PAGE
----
Norse assignment need a thesis by 4/27 I have the sources required feel free to use more :)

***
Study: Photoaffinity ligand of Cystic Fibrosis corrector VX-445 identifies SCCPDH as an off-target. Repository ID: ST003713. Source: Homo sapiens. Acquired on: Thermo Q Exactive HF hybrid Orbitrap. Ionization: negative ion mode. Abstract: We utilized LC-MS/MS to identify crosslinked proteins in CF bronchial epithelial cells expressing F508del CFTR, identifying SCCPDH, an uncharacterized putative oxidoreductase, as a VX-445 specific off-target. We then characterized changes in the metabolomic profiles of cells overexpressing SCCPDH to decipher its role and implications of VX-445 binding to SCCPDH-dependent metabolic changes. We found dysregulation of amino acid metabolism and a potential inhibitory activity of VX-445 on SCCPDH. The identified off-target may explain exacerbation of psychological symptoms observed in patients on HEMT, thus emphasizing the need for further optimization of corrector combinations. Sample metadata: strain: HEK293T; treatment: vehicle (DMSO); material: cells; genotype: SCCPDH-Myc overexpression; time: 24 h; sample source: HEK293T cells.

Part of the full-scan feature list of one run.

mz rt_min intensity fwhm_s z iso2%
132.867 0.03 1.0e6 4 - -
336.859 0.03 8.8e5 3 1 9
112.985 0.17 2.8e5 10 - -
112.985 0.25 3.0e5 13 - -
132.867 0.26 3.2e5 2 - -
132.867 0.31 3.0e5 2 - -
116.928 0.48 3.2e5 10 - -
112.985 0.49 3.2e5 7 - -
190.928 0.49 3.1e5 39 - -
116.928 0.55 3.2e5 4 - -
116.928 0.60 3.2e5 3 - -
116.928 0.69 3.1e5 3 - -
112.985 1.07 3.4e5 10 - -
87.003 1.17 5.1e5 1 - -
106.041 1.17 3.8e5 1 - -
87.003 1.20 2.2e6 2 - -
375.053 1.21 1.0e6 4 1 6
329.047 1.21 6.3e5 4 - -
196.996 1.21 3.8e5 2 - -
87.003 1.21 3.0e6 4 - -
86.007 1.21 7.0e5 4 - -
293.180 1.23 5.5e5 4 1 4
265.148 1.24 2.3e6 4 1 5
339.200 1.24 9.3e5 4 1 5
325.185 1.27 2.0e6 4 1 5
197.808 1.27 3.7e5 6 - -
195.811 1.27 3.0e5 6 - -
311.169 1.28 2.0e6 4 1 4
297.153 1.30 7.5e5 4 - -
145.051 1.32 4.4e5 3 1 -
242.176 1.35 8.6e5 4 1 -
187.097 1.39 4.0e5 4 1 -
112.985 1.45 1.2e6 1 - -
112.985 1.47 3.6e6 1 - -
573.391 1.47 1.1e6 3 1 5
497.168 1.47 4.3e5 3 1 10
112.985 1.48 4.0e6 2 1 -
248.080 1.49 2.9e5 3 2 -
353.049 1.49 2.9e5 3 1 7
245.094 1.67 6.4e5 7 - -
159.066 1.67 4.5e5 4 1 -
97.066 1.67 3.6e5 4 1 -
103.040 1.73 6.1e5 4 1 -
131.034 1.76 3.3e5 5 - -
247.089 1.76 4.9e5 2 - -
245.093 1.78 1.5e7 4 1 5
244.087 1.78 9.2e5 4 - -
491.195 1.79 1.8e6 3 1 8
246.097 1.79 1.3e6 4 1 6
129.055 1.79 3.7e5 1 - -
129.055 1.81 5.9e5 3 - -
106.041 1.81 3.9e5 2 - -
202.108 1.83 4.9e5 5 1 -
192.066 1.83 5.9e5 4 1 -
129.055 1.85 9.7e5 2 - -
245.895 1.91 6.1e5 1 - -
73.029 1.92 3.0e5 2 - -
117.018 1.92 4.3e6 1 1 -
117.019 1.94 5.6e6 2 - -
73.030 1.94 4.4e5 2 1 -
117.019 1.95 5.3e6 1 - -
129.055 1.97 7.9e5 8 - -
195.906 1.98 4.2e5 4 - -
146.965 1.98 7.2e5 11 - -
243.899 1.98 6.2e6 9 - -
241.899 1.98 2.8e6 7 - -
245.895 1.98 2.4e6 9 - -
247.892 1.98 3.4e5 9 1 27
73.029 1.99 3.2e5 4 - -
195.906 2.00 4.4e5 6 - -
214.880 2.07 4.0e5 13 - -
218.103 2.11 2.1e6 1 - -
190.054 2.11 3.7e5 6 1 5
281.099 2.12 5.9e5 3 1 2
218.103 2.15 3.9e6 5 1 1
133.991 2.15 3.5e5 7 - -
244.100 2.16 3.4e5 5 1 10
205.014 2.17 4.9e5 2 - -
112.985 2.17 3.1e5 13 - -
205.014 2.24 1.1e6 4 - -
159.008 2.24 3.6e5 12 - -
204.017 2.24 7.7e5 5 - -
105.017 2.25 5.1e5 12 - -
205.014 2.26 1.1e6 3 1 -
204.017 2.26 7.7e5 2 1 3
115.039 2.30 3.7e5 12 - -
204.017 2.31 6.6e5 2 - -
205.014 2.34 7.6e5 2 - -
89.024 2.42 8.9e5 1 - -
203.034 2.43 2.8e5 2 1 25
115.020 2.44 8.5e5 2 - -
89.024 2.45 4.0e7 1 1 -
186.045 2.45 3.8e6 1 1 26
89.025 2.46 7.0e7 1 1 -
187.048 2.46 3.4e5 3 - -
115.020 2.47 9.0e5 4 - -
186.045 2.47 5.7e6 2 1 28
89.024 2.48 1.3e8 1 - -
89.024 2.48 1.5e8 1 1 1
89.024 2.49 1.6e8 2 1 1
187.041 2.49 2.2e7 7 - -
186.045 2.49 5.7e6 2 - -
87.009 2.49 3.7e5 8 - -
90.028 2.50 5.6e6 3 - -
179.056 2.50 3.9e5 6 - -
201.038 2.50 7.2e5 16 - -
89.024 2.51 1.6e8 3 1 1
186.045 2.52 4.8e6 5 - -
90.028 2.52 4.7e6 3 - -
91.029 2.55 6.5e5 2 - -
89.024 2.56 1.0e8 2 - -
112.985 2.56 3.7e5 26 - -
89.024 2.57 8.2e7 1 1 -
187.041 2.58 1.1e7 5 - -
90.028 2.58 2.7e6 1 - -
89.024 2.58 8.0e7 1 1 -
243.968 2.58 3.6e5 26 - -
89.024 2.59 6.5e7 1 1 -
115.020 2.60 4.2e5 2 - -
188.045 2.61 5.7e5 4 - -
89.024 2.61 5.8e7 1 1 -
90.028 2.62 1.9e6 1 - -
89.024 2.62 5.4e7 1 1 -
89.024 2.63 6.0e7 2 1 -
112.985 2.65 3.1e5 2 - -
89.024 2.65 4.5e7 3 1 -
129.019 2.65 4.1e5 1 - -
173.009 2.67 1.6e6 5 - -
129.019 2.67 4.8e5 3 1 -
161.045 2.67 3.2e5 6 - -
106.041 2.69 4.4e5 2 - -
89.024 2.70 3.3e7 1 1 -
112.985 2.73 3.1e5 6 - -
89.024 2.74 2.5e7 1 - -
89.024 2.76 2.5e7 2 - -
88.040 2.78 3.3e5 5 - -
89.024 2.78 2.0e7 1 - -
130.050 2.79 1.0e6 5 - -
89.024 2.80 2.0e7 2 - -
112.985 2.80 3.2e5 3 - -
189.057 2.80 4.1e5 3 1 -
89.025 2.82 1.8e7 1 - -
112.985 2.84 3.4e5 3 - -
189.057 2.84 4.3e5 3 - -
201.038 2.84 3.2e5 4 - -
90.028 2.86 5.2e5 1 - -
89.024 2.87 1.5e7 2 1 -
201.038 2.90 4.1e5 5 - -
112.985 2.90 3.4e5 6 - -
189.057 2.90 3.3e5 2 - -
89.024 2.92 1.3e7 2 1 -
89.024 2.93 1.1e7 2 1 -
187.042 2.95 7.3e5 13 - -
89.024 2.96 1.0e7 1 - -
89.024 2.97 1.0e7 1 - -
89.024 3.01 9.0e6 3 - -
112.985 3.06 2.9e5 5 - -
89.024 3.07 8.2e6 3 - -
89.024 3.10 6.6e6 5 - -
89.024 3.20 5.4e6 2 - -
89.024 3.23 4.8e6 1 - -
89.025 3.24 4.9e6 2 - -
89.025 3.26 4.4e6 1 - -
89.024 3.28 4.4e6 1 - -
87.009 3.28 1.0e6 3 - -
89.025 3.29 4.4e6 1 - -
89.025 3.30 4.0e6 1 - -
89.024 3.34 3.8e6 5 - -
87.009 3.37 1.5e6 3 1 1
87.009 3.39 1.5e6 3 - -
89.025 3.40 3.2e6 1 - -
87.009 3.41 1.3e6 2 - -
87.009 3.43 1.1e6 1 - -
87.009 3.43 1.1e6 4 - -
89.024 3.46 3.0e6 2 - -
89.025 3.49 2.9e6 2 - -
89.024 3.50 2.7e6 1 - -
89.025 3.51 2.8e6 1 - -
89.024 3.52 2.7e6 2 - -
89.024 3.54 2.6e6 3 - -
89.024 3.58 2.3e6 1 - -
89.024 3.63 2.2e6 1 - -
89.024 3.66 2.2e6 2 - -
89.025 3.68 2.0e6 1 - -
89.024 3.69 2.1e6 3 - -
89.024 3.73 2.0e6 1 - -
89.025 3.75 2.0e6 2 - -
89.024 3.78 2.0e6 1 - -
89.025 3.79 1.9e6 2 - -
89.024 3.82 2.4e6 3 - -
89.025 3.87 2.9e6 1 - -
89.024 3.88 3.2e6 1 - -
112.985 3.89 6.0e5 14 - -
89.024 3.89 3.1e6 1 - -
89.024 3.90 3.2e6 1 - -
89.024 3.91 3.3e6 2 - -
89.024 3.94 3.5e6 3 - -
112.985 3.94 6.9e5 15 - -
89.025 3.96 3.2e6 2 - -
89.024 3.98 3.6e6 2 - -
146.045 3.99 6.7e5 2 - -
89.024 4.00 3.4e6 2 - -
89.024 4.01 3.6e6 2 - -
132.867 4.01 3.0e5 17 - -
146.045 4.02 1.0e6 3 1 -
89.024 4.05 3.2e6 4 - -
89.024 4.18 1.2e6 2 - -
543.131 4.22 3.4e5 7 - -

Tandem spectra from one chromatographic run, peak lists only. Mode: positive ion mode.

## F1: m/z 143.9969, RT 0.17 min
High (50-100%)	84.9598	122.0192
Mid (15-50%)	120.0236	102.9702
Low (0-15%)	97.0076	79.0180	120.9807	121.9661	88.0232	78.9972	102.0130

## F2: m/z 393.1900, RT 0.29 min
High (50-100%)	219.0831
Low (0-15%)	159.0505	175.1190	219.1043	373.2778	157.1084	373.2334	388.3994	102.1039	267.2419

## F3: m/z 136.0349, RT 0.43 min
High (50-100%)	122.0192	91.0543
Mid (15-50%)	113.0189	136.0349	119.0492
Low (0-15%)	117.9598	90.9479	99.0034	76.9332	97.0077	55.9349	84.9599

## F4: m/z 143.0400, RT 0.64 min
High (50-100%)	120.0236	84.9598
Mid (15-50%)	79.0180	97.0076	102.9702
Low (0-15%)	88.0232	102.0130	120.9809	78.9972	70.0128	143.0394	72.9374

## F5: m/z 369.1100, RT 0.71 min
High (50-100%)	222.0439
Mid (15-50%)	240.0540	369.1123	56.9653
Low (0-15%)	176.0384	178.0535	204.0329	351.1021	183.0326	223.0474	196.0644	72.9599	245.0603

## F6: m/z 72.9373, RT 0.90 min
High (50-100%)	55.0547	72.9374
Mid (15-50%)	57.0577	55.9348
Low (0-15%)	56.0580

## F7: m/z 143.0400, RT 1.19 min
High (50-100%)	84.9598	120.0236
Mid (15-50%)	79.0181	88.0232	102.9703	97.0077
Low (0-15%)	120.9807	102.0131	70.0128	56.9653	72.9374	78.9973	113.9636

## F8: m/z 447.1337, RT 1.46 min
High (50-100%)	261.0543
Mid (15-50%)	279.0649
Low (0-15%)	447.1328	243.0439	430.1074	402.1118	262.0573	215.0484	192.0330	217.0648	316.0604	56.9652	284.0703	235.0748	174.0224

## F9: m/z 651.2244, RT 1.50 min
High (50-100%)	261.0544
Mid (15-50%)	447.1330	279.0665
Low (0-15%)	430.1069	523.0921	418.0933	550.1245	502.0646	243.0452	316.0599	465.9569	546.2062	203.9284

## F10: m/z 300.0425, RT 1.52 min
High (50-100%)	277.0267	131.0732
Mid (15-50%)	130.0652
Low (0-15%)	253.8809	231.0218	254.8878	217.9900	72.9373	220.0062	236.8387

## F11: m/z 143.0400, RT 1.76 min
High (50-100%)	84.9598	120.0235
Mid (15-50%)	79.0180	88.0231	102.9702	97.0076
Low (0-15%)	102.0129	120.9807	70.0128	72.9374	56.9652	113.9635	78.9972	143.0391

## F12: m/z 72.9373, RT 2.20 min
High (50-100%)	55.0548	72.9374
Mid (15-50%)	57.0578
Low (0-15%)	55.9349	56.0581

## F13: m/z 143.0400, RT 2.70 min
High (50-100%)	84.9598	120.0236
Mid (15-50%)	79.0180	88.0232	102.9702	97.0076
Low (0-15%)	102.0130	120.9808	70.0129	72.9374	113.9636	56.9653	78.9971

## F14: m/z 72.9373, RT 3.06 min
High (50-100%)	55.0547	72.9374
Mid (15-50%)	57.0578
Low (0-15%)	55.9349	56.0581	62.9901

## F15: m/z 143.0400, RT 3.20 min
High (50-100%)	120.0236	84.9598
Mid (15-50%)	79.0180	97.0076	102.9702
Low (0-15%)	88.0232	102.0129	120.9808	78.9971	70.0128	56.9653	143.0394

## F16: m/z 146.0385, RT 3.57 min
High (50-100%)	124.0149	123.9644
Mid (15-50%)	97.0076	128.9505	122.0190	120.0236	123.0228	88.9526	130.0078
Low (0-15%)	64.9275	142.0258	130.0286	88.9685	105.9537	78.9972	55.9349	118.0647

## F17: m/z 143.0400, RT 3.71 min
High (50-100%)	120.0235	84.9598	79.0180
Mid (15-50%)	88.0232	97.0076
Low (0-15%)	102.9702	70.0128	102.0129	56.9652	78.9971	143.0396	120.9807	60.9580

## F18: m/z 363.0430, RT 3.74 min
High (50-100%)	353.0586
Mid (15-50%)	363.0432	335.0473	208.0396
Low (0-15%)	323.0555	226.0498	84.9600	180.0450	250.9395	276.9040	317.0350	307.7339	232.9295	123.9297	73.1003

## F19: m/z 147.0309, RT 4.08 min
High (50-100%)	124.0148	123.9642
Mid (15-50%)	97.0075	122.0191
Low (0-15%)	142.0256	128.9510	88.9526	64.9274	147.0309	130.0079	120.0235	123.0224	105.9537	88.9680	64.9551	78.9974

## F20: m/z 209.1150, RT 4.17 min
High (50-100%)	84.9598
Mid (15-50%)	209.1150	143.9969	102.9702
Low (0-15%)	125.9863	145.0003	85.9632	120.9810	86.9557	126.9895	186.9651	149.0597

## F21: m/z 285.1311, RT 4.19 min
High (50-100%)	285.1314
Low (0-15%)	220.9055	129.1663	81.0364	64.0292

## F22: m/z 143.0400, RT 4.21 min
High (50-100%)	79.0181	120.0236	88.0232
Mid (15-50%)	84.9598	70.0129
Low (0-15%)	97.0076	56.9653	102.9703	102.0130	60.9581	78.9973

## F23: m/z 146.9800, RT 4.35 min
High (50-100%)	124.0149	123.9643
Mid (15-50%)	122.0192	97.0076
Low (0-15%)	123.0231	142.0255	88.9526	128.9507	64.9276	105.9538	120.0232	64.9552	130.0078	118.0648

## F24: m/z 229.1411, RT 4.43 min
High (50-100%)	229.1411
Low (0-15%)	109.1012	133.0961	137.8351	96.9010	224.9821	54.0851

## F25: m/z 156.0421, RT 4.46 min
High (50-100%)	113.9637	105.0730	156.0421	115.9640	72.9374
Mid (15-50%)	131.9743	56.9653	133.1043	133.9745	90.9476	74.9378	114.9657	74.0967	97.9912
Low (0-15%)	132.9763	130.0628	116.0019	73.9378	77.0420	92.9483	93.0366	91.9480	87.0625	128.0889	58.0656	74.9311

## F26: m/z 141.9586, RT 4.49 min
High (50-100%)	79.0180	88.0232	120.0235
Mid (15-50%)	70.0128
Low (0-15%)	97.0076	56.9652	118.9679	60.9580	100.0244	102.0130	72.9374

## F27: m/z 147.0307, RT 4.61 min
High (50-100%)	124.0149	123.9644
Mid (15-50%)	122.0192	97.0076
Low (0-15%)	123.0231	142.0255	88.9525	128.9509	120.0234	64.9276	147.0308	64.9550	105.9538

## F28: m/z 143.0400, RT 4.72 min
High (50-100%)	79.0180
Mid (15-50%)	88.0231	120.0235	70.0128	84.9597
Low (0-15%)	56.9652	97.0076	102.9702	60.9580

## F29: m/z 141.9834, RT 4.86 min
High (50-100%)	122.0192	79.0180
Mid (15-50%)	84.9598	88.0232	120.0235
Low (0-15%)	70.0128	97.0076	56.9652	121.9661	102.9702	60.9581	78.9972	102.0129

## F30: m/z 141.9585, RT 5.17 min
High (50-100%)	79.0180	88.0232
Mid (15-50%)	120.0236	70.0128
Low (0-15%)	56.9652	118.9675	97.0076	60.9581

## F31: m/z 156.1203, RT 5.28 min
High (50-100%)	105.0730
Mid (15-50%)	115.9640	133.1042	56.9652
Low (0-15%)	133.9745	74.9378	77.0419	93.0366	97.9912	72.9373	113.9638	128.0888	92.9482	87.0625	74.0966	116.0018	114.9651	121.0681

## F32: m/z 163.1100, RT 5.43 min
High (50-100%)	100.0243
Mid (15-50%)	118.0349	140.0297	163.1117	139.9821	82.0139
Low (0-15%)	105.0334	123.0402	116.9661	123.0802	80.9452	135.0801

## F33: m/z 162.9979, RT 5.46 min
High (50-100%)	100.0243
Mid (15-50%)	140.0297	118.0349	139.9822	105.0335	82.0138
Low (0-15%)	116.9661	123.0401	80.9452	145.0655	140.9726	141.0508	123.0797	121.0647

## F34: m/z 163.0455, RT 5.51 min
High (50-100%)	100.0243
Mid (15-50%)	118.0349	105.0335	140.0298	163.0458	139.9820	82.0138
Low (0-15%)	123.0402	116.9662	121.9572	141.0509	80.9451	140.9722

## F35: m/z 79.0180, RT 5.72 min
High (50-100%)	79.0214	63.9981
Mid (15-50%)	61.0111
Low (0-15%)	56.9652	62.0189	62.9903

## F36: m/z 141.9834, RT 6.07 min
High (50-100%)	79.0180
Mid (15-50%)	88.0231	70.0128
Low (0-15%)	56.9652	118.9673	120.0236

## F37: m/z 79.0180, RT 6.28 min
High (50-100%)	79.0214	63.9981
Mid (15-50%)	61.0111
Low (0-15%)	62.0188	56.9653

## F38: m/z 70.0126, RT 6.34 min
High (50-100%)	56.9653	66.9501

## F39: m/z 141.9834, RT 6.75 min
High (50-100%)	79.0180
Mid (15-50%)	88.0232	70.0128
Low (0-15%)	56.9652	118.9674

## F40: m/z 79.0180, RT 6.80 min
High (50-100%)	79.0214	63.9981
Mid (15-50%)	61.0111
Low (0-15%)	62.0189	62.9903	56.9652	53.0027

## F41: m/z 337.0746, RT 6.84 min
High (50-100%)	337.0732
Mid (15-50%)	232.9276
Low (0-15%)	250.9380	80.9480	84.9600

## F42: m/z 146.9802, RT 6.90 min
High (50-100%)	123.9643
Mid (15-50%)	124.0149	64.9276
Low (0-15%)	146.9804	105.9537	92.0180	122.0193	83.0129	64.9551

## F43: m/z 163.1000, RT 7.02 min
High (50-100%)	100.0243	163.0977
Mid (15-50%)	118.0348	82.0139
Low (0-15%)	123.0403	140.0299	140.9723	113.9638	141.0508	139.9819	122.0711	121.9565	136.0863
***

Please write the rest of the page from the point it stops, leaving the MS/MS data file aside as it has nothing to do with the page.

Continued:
THE LOST NORSE: OVERVIEW AND ASSIGNMENTThis unit involves one of the greatest mysteries of history: what happened to the Greenland Norse? Here is an overview:Once upon a long ago, there lived a people who dwelt at what seemed (to many Europeans) to be the very edge of the world. They lived at the south-western verge of a polar ice cap, populated by polar bears and seals and wild wheeling falcons. It was the largest island of the world, and most of it was ice. In the far north where Thules or Skraelings (the Norse term for these people) lived, forests grew only to the height of grass. In the unpopulated south, the winds were bitter, and only the lands along the fjords offered any space for cultivation. For months at a time, the island lay in darkness, lit only by the strange fire of the northern lights and a dim waver at the horizon where the sun almost, but never quite, arose in the dark.These settlers came to this island from Iceland, and Norway before that, Vikings with a hunger for new lands and a free life. They settled in the peninsulas of the southwest, where currents were warmer and there were arable fields at the foot of icy mountains. Here Erik the Red (who was exiled from Iceland for murder) and Herjolf made homes in this forbidding place they called Greenland to attract other settlers. And come the settlers did, bringing wives and servants and thralls from other lands.From these settlements, Bjarni Herjólfsson, the son of Herjólf, would set sail and be blown off course until he sighted the coasts of what we now call America. Erik’s son Leif later followed Bjarni’s voyage west and named the places he found along the coast Helluland, land of flat rocks; Markland, land replete with forests; and Vinland, land of lush wheat-fields and rich clustering grapes. But the people already living there were hostile to these (not always friendly) strangers, and the Vikings did not stay in America long.It is with Herjolf Bardson and Erik the Red back in Greenland, however, that our story begins. In a few years they gathered to them men and women with much skill in farming and building and weaving, and they soon learned to craft a thick wool twill they called vaðmál to keep out the wind and snow. There in the warmer peninsulas of the island, they flourished for centuries. They kept farms, hunted polar animals and sea life, and traded walrus tusks and wool cloth for other goods with men who sailed to the island from time to time to trade. Often these sailors would spend the winter in the mead halls drinking and swapping lore and goods with the Greenlanders. Soon after settling the lands, the Greenlanders turned aside from their Norse gods and converted to Christianity.So the settlers continued for hundreds of years, making a new culture in this frozen island. They endured strife with Thules and land eroded by extreme weather; they built sturdy farms of turf and stone, fragments of which remain today. And then when the weather turned colder in what we now call a Little Ice Age, they began hunting seals and fish for most of their food. It became increasingly more difficult for ships to come visit Greenland, so wide and treacherous was the ice encasing the peninsulas. For many decades, the Greenland settlements had no contact with the outside world, and no one in Europe knew how these hardy people fared.Some thought they must have turned back to their heathen ways as the years passed. Others wondered how they made do without a Bishop. Once, a German sailor blown wildly off course sighted the shores of Greenland and beheld a strange thing: a solitary man on the beach, clad in Viking vaðmál and sealskin, face down in the icy mud. Beside him lay a knife.Why had he no one to bury him? And where were his family and community? In a few years when boats could once again land safely in Greenland, sailors ventured onto the shores of the south-west, to the great church and fish-houses and farms and villages, and found no one there at all. The homes were neat and doors secured, but empty. After flourishing for almost five hundred years, all the Norse Greenlanders had disappeared. No one knows why.THEORIESSome speculate that pirates killed or enslaved them, or that the Thules or “skraelings” (as the Norse called the Inuit peoples who lived in the north) burned their villages down, and, indeed, there are Inuit tales of such events–but no archeological evidence of widespread fires, and no mass graves or evidence of widespread pirate abduction.Others believe that the Norse damaged the land with over-cultivation and died, or left due to climate change–but there were no forests to cut down for boats, and no evidence of widespread migration or mass graves. And recent archeological research suggests that the Norse actually carefully preserved and improved their soil.Some argue that the Norse failed to adapt to the climate and clung to Icelandic dress and diet that were not suited to this new land, but others have found evidence that seems to refute this claim, such as a prevalence of seal bones that suggest up to 80% of their diet was marine-based by the end.Some believe the plague wiped out the population (but again, no mass graves) or that they emigrated to America or to Iceland and Norway to claim abandoned farms (but recall the lack of boats, trees for timber, or record of them landing anywhere. Also, recall from the documentary we viewed the hapless figure of Asmund Kastanrassi, who ventured to Iceland in 1189 in a scrappy boat made entirely of Greenlandic materials but ended up foundering in the icy wastes when his ship fell apart because of lack of iron reinforcements).Other scholars have argued that the culture’s collapse was due to decimating the walrus population; recently, new evidence has come to light that while the climate did not grow markedly colder over time, Greenland did grow critically drier. Ultimately, however, no one knows for sure, or what happened to them or where (if anywhere) they went.YOUR TASKYour task is as follows: First, evaluate the reliability, currency, relevance, persuasiveness, and evidence of the research materials provided (and any you find on your own, if you choose to supplement) to formulate your own answer to what happened to the lost Norse civilization in Greenland. The class bibliography on this subject contains articles from science magazines and The Smithsonian as well as scholarly books, journal articles, documentaries on YouTube, and conference papers. Which of these sources do you find the most trustworthy? Which are the most persuasive? Keep a log of our class readings and viewings (see separate assignment sheet) and evaluate them for their currency, reliability, persuasiveness, and so forth. This first part is due on the 13th.Then, write a paper using these sources in which you give your theory about what happened to the Greenland Norse. Be as specific and detailed as possible, citing evidence, quoting from texts, and providing specifics. Use the following format:Structure your essay as follows (Due 4/27):1) Introduction:a) Introduce your topic; give background, history, and context.b) Give a critical review of the topic (i.e., What smart people whose credentials we can trust have said about this topic).c) Give a concession / acknowledgement and then a “Turn” and state your thesis: (i.e., These smart people have some valid points—and say why—but then give your point of view and why you think YOU are right, giving us your thesis).d) Your thesis: what you think happened to the Greenlandic Norse and three reasons why you think this is so (reasons A, B, & C).2) Reason A: In your explanation, quote from / refer to sources3) Reason B: In your explanation, quote from / refer to sources4) Reason C: In your explanation, quote from / refer to sources5) Conclusion: Perhaps indicate why this still remains a mystery and what kinds of evidence we would need to know for sure. You could also say something about why there is an urgency to this unsolved mystery: the archaeological record is disintegrating.